As I will show in my valuation current acquisition strategy requires the company to reinvest more money every year than it generates. This resulted in the growth of long-term debt from zero to $1.78 billion today. THOR Industries, the world’s largest manufacturer of recreational vehicles (RVs), was founded in 1980.
This further negatively impacts our production schedule and cost structure as we try to balance our production and personnel staffing levels and schedules to the available chassis, often with short notice. This strategy has propelled THOR Industries to the number-one market position in both North America and Europe. The company’s combined market share in 2022 in the United States and Canada was approximately 41.9% for travel trailers and fifth wheels, and around 49.4% in the motorhomes segment.
I also calculated the Sales/Capital Ratio, which tells me how much capital the company must have invested to generate each year’s revenue. It means that for every $1 of Invested Capital, it generates $3.50 in Sales. This number I am going to use to forecast future capital requirements for funding the growth of the company. I believe, that cyclicality is an inherent feature of this business and given the experience of the management and their profitable history during the down part of the cycle, this is not an issue that disqualifies this investment. I see these problems as an opportunity the market offers to the long-term investor to misprice the stock. One must only incorporate these short-term headwinds into the valuation model accordingly.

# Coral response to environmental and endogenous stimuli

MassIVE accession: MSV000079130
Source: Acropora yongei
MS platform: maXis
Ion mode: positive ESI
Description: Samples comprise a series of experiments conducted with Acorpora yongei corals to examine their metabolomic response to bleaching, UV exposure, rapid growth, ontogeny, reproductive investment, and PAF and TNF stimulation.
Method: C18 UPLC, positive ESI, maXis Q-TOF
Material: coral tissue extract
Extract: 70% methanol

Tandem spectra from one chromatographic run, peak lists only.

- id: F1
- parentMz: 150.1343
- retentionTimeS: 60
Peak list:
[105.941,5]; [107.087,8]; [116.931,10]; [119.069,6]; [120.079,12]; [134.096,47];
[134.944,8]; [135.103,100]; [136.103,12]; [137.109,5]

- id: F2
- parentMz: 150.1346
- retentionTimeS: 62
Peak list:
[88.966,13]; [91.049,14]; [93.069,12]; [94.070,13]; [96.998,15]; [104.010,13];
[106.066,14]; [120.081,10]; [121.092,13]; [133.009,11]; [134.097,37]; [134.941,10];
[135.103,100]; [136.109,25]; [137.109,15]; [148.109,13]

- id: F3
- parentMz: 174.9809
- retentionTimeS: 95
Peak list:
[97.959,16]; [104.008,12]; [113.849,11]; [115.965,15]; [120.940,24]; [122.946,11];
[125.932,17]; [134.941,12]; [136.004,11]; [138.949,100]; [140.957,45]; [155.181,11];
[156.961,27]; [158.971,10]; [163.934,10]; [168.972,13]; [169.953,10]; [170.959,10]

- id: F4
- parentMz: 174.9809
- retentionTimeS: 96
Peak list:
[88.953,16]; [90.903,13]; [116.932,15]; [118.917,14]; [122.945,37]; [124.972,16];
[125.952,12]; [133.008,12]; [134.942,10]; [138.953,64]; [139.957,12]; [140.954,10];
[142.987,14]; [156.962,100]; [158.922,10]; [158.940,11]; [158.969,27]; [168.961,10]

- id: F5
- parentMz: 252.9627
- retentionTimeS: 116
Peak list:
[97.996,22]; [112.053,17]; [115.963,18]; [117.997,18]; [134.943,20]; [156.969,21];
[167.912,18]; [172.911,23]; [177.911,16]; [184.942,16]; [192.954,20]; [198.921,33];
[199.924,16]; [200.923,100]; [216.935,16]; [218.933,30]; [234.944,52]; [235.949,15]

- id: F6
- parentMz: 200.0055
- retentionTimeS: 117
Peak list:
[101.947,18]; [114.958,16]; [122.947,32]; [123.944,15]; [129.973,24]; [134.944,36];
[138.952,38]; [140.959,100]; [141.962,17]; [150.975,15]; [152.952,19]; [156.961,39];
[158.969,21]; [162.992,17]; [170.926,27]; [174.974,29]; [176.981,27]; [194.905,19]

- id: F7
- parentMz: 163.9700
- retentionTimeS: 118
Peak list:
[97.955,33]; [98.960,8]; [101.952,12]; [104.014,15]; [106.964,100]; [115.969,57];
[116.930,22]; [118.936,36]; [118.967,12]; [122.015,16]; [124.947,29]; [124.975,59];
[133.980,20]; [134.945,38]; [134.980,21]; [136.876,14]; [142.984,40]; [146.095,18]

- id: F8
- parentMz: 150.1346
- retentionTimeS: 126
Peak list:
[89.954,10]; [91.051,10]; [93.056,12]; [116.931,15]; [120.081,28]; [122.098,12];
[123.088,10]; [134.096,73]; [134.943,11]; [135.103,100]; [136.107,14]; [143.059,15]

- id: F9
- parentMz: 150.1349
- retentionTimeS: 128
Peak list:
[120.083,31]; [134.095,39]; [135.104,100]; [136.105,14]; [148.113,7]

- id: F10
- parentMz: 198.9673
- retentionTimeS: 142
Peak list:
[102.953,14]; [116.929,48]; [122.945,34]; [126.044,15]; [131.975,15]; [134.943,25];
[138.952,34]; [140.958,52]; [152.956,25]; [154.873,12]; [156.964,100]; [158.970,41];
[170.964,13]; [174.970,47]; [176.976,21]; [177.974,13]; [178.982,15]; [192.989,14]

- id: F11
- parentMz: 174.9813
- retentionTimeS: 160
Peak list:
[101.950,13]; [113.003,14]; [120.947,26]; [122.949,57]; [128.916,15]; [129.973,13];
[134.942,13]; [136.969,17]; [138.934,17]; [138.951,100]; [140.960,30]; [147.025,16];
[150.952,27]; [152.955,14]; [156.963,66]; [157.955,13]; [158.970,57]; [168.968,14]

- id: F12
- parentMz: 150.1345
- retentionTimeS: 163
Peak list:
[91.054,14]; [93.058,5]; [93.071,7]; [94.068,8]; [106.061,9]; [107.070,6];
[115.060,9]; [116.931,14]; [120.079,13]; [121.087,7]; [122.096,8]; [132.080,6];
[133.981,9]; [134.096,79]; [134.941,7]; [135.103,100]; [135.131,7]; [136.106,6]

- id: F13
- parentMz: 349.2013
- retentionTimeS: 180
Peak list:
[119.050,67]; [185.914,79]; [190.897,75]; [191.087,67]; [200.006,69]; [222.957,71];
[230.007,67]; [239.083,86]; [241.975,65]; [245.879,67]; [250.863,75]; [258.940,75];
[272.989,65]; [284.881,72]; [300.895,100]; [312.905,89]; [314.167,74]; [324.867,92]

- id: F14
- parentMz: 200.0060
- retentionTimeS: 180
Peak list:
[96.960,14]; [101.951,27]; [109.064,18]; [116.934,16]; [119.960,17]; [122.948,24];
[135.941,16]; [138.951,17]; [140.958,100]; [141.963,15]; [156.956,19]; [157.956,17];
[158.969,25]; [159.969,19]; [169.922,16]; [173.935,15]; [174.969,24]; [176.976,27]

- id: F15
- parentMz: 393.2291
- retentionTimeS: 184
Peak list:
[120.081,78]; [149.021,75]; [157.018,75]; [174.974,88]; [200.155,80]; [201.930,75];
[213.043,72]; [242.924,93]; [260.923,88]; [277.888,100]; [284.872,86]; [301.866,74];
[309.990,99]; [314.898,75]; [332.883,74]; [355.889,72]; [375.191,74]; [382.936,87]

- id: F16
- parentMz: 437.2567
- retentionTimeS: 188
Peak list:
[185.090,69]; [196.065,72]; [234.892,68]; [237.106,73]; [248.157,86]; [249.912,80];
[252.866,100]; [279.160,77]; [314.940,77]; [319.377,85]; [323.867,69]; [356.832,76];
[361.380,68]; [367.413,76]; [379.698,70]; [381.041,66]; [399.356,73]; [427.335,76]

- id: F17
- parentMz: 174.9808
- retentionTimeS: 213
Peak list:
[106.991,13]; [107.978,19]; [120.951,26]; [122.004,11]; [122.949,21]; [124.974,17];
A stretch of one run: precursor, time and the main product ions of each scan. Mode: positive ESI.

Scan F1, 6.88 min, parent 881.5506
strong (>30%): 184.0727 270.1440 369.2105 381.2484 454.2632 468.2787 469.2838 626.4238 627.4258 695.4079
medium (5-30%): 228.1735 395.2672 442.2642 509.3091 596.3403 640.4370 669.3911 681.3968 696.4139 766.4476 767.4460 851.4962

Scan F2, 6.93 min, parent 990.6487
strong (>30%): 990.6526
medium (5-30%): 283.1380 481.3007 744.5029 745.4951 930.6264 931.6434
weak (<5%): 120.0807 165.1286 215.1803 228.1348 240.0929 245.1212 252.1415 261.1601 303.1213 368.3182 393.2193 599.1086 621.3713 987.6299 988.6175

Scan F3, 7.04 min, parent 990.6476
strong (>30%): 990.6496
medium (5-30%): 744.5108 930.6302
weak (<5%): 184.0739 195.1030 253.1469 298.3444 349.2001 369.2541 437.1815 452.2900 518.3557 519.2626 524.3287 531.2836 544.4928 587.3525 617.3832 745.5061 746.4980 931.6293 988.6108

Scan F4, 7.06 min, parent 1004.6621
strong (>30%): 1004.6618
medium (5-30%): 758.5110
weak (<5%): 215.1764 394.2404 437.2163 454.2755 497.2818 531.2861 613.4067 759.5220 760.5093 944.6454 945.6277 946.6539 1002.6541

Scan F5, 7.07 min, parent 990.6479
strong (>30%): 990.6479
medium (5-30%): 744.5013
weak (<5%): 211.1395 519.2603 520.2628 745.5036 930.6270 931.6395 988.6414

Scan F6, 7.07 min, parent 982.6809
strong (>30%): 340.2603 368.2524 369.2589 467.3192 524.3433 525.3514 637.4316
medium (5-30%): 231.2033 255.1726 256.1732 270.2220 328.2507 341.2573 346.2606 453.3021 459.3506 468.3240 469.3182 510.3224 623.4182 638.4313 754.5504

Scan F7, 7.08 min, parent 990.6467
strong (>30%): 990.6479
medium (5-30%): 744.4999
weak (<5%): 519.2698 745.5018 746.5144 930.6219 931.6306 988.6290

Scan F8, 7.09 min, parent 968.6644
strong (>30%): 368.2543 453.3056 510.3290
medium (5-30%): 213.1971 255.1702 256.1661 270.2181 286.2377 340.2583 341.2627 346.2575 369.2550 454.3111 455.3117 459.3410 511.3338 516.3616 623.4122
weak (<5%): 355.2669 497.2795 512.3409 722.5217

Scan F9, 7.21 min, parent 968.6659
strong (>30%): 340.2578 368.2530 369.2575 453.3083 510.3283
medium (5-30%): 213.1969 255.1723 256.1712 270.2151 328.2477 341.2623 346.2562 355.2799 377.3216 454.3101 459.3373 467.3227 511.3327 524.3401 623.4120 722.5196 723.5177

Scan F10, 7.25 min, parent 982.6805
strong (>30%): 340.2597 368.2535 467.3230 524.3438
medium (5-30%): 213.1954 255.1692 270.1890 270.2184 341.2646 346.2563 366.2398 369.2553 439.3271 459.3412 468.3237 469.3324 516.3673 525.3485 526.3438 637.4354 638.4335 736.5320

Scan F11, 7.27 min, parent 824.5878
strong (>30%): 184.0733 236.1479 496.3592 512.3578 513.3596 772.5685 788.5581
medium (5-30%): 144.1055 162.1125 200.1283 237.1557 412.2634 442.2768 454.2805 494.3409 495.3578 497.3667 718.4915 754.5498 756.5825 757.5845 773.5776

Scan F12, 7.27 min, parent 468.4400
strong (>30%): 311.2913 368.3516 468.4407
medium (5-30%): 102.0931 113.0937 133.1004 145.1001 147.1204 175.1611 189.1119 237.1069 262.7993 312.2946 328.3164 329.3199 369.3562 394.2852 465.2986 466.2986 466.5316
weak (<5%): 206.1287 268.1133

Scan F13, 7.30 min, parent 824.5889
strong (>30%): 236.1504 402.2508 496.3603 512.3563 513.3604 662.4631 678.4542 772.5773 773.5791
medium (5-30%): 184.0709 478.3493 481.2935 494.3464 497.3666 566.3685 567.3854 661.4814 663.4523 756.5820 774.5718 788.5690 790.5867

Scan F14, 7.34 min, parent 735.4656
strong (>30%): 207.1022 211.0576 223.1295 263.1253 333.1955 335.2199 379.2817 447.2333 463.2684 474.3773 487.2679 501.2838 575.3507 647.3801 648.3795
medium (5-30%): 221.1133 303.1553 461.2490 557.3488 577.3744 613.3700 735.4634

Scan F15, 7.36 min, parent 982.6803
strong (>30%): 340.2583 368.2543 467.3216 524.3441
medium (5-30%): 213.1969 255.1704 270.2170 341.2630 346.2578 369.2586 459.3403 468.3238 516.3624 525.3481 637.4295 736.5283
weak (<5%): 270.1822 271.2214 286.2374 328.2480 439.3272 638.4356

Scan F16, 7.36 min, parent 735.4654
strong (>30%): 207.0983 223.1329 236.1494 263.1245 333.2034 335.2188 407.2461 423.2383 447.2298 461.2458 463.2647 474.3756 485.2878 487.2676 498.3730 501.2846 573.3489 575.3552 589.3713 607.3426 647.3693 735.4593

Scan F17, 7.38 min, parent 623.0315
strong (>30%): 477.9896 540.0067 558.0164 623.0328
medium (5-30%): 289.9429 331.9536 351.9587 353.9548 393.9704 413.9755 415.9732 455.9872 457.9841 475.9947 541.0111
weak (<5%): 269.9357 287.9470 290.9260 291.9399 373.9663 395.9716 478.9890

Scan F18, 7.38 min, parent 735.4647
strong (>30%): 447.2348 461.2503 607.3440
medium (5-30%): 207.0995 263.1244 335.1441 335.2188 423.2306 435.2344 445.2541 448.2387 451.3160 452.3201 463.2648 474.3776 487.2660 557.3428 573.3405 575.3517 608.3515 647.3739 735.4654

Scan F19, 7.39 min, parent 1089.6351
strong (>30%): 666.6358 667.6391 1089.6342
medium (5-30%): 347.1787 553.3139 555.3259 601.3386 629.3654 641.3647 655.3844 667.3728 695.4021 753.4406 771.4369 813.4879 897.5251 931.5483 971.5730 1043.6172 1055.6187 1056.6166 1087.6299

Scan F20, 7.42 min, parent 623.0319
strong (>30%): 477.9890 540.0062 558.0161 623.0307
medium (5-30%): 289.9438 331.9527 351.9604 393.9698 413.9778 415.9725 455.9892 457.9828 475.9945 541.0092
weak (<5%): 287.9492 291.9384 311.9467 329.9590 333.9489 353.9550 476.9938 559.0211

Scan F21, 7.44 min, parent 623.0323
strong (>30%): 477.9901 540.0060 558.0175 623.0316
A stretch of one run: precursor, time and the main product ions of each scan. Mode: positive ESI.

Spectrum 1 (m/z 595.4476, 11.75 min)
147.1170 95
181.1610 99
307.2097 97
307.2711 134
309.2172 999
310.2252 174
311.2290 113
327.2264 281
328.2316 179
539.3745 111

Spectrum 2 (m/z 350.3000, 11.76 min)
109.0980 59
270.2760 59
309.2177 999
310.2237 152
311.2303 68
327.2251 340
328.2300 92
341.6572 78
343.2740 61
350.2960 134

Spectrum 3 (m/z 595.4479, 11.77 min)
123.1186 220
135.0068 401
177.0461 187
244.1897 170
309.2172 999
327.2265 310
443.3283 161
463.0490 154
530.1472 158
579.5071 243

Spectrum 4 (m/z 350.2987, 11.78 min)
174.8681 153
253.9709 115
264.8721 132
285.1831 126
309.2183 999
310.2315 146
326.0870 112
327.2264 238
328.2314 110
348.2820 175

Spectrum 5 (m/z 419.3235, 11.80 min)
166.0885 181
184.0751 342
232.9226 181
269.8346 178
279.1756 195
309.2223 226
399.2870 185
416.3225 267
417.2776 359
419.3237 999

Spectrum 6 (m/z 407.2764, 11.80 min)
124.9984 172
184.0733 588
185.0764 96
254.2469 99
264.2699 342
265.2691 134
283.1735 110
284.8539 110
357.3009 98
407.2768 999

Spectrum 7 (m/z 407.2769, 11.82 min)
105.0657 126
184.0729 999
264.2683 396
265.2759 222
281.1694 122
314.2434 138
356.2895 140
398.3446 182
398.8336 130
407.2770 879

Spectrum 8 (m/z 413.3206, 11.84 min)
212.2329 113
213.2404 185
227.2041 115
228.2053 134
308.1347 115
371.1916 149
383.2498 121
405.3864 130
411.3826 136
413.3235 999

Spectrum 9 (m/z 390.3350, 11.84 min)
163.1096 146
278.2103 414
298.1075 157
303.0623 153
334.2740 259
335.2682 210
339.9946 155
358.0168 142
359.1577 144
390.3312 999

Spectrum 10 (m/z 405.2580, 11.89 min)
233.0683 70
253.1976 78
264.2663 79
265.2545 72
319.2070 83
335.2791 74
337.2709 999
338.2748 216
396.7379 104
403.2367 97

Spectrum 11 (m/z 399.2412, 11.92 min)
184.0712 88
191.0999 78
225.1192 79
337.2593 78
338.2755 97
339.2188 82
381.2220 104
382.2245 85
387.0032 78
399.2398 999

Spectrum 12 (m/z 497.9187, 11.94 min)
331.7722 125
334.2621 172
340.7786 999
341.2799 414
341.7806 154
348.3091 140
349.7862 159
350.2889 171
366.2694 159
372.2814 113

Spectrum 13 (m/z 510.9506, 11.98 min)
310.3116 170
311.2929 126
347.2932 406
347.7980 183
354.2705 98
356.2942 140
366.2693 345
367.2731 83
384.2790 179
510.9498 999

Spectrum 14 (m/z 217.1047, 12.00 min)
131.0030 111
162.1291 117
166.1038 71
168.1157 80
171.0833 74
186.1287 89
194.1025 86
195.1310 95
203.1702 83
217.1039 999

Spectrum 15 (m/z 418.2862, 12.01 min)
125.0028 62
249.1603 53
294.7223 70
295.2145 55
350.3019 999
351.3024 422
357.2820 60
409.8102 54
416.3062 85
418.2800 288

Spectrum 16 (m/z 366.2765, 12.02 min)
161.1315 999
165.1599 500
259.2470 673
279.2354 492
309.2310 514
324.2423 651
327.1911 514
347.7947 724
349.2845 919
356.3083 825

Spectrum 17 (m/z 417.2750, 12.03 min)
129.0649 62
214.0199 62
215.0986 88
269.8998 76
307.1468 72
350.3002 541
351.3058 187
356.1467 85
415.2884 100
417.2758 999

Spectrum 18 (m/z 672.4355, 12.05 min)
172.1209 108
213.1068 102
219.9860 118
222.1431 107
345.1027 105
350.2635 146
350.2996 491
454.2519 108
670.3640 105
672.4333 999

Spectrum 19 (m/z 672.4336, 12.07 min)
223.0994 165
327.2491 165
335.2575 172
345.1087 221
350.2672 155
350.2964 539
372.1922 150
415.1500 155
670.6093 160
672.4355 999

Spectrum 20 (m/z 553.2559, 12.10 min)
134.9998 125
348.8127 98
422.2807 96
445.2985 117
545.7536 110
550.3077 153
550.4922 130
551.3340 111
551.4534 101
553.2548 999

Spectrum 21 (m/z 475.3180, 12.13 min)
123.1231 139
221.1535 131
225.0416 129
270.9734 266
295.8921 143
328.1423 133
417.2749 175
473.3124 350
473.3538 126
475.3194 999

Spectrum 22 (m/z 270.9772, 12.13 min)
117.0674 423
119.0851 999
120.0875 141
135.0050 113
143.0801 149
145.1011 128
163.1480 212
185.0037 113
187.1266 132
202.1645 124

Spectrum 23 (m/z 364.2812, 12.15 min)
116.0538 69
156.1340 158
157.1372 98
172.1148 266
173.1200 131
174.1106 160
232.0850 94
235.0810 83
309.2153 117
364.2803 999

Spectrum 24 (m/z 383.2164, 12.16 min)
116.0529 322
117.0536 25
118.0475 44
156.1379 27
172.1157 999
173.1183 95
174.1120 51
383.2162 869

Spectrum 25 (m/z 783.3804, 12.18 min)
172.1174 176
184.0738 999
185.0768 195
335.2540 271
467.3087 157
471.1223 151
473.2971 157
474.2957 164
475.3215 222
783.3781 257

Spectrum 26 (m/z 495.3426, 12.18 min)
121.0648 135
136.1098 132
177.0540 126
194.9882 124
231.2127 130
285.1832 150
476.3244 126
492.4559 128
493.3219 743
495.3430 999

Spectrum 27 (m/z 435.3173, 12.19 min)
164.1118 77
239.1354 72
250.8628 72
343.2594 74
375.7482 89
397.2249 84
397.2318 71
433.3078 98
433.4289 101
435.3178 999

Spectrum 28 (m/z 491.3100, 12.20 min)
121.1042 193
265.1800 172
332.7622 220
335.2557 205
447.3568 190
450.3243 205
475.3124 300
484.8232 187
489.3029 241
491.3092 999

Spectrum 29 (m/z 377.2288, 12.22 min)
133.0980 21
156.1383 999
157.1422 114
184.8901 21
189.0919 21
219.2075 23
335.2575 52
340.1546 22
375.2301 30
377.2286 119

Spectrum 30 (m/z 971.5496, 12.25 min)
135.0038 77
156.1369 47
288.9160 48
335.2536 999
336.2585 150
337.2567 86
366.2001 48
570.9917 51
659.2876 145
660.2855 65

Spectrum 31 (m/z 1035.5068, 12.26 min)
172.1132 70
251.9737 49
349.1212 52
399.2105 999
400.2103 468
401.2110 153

I anticipate people arguing that it’s silly to take a bullish perspective at this point because demand will inevitably slow. I understand, and agree with that perspective, but that’s not really the point. The question is “by what amount will demand have to be destroyed for the valuation to be driven to extremes? ” In other words, how much will the “E” in the PE ratio need to deteriorate to bring the relationship between price and value back to a more normal level? I’d still be comfortable holding a company that traded at that valuation.